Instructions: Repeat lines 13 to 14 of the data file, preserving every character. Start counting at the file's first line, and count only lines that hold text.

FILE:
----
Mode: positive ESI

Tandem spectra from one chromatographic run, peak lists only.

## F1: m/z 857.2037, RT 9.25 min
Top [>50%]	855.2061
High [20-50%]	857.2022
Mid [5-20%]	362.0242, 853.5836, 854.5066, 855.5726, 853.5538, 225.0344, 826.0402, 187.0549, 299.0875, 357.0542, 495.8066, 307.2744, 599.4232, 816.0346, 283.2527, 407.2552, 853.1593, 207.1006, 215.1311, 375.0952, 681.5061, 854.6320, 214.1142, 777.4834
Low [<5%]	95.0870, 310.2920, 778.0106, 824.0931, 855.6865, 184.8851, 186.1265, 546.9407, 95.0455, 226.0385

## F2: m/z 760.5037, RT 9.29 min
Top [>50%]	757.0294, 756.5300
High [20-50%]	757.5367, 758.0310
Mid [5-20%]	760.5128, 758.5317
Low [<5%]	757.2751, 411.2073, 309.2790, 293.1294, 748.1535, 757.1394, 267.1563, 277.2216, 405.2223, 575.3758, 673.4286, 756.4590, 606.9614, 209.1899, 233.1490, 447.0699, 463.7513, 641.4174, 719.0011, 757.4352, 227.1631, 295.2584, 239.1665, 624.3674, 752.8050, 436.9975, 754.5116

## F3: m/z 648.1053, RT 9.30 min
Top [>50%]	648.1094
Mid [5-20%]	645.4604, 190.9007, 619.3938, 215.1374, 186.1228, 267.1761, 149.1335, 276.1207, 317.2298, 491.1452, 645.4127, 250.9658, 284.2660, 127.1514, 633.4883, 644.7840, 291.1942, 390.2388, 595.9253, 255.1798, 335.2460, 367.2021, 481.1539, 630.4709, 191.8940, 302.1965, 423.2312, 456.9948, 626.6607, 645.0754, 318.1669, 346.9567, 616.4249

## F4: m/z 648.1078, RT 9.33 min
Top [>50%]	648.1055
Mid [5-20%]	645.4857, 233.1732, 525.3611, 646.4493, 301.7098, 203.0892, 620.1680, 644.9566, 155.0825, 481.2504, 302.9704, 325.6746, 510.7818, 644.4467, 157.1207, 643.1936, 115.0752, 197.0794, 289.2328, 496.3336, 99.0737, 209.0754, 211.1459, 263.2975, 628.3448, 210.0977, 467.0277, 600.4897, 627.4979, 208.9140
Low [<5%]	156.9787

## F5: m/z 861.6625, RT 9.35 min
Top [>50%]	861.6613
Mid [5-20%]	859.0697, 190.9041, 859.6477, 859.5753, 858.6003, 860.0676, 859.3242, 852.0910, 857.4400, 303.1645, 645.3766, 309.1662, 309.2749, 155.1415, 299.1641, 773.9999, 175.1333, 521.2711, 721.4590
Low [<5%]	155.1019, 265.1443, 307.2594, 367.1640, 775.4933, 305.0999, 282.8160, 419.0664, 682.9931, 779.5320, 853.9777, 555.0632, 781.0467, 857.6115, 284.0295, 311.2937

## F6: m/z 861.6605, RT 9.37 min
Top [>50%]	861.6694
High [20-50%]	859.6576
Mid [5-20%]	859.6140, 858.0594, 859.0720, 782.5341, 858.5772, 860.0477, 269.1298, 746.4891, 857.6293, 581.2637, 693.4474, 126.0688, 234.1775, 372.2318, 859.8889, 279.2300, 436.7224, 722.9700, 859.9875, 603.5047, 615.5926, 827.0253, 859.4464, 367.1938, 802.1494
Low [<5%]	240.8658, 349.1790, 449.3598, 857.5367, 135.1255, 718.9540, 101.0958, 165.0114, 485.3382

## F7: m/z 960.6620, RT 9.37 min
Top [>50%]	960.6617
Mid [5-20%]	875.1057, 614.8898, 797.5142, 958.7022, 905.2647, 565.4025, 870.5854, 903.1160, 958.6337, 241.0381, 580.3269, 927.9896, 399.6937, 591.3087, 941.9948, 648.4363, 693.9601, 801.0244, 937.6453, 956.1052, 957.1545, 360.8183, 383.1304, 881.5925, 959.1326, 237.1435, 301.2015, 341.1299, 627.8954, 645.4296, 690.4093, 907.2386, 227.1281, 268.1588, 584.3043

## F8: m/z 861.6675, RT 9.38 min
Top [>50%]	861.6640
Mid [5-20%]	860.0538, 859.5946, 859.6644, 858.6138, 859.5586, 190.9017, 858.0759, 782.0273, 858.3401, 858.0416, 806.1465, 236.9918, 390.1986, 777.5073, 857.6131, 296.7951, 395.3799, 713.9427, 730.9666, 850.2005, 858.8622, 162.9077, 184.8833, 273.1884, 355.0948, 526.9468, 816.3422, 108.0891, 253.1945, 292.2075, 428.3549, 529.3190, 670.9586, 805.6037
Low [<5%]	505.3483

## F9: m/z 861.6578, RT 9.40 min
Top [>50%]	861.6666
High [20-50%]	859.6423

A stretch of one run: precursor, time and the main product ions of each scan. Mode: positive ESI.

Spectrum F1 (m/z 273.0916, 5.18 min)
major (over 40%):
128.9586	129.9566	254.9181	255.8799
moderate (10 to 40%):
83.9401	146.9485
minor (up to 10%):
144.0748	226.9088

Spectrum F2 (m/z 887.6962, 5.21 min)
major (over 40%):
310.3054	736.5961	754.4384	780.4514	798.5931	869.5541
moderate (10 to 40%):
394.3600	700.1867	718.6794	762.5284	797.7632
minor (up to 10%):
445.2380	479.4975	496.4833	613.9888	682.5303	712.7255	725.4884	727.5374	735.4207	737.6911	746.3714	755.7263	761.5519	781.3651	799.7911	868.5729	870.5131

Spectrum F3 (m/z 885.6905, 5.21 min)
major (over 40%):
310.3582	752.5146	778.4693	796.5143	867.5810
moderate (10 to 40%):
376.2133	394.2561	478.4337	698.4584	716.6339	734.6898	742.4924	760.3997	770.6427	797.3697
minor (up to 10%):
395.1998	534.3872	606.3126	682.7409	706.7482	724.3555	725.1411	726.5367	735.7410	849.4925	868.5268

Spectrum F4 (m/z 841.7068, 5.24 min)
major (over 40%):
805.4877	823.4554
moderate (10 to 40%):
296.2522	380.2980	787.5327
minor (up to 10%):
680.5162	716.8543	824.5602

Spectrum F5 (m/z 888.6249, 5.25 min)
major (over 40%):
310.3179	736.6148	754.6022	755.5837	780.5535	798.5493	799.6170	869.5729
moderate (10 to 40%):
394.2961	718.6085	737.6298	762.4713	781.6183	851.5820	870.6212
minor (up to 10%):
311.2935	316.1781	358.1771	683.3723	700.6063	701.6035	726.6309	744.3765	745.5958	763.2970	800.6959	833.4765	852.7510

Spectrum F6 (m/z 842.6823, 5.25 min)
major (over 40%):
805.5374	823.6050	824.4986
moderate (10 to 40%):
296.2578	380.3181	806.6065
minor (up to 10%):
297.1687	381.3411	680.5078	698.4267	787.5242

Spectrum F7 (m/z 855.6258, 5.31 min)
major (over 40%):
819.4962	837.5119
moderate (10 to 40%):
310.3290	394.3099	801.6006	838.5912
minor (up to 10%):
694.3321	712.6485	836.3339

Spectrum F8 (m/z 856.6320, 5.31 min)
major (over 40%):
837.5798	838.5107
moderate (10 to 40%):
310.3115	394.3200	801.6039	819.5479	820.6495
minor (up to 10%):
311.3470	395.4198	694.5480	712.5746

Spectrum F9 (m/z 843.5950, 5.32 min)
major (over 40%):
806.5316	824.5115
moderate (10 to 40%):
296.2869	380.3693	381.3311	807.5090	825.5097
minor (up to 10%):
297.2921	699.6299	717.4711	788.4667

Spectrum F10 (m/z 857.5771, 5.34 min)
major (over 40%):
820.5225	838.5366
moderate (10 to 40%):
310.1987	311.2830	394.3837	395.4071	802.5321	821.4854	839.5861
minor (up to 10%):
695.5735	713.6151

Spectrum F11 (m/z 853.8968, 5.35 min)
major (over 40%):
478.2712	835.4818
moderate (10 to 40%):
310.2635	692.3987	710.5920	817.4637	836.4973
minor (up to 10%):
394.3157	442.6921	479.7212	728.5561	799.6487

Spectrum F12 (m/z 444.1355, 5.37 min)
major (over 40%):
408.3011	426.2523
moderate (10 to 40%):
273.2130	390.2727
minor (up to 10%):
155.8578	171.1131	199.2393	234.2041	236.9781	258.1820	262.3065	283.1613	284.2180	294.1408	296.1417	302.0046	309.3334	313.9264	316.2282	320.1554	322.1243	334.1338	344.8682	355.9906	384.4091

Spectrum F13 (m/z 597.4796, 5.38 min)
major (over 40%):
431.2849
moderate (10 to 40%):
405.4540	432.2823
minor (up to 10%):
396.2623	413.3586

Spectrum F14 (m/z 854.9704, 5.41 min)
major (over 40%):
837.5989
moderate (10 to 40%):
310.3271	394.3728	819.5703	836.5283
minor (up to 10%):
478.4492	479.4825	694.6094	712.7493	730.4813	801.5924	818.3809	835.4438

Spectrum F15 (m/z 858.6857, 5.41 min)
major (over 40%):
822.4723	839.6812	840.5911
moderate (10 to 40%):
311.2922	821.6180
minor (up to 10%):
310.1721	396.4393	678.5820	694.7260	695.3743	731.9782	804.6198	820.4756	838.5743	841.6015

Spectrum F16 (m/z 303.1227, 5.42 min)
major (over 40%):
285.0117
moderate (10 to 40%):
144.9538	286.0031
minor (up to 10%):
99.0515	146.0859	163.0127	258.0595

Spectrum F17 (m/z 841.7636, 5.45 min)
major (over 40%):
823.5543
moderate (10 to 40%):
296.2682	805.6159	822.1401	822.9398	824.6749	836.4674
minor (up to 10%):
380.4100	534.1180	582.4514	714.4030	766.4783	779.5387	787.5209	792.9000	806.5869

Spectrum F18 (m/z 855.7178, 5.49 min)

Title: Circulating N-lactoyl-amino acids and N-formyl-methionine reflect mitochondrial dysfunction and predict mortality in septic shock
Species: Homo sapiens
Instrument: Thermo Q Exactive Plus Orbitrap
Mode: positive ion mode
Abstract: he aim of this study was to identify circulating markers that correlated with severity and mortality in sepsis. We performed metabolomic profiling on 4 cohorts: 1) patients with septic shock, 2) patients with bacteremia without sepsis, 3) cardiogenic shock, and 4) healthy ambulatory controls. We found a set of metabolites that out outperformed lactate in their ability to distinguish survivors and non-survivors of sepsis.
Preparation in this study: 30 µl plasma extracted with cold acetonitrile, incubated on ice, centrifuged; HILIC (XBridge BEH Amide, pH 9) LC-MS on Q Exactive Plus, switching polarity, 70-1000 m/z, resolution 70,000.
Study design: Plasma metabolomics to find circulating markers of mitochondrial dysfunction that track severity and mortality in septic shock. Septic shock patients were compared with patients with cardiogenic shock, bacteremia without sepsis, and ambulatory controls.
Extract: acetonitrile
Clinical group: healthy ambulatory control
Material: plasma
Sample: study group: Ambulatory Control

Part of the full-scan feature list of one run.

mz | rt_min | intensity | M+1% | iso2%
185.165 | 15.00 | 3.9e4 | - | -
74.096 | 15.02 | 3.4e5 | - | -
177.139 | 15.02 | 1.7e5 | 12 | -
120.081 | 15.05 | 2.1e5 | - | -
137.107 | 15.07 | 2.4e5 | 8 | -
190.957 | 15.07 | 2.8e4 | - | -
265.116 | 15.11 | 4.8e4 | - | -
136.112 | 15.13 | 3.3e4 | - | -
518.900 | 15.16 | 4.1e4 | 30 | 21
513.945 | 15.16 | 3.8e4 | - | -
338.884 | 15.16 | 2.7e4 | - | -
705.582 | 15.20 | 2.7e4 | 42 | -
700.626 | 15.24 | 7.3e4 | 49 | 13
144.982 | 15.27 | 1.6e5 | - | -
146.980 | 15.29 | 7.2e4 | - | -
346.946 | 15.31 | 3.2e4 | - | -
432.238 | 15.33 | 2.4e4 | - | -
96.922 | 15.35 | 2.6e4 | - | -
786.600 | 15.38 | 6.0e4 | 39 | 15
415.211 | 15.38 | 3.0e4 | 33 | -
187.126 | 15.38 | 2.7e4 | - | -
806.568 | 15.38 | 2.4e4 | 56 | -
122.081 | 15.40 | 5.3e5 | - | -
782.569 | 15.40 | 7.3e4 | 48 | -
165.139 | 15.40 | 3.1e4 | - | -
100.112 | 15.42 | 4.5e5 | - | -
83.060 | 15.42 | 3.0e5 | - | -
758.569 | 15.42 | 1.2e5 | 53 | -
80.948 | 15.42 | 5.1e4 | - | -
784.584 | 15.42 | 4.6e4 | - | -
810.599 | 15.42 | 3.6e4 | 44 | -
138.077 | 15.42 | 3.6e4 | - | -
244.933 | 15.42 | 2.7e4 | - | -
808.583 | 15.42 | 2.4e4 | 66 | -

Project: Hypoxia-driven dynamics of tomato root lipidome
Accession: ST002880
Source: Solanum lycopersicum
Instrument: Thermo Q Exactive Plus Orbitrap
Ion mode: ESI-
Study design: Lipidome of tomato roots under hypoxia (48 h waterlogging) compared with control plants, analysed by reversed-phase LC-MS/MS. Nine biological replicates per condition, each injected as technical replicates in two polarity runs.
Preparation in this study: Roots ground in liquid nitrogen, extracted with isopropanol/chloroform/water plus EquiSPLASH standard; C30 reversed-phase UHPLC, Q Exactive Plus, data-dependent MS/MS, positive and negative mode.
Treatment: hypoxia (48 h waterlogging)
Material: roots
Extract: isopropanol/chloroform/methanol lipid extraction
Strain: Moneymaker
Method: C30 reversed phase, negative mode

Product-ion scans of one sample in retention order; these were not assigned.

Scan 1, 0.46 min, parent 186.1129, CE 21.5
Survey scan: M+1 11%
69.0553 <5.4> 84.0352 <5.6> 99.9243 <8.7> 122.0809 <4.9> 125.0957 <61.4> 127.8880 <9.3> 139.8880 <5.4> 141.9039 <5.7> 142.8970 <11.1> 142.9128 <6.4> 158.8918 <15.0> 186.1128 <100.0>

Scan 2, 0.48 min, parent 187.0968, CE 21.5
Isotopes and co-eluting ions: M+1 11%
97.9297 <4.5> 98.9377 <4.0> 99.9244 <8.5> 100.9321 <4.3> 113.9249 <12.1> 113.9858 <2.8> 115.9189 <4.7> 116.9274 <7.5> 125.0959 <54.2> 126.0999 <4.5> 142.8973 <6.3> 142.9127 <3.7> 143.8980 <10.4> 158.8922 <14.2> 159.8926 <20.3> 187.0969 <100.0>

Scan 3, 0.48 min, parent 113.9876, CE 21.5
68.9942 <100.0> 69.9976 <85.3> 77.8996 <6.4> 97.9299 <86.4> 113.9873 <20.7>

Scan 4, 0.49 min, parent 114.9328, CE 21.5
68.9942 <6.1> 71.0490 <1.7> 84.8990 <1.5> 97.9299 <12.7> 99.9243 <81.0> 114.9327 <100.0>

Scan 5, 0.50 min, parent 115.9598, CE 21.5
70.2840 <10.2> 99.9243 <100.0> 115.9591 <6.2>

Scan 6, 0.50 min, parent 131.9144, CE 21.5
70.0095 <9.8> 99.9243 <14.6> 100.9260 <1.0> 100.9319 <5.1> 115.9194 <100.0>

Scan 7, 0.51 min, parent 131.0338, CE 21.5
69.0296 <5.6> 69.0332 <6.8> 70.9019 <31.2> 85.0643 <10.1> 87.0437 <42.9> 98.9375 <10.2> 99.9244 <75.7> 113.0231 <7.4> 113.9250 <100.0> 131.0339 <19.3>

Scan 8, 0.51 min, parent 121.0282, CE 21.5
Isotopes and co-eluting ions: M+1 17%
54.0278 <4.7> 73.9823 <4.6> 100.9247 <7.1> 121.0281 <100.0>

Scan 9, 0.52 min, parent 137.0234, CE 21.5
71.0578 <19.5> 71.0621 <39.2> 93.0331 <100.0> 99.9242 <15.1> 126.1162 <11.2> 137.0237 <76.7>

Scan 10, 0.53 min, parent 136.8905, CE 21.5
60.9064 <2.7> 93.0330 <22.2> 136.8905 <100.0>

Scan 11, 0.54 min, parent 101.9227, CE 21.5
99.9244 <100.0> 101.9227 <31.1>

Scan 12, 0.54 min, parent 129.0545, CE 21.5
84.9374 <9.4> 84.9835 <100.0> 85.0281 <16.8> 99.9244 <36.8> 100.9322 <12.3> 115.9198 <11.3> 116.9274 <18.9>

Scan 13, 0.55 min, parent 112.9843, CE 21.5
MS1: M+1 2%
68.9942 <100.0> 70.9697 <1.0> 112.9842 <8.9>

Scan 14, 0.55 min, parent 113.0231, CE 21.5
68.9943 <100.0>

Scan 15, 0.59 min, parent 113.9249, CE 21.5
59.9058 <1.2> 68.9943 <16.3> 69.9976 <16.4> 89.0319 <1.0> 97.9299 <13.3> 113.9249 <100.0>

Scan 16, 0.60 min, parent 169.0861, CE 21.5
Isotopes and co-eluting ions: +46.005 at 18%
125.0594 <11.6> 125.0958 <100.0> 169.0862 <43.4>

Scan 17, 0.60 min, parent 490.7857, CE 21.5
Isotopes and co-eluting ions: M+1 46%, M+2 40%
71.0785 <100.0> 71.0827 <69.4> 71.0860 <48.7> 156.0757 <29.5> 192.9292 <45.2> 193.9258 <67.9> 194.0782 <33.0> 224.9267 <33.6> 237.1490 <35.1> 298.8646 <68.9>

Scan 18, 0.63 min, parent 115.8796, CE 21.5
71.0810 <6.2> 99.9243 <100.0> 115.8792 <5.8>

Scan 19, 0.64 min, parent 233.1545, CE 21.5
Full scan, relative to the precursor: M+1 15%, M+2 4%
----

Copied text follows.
## F3: m/z 648.1053, RT 9.30 min
Top [>50%]	648.1094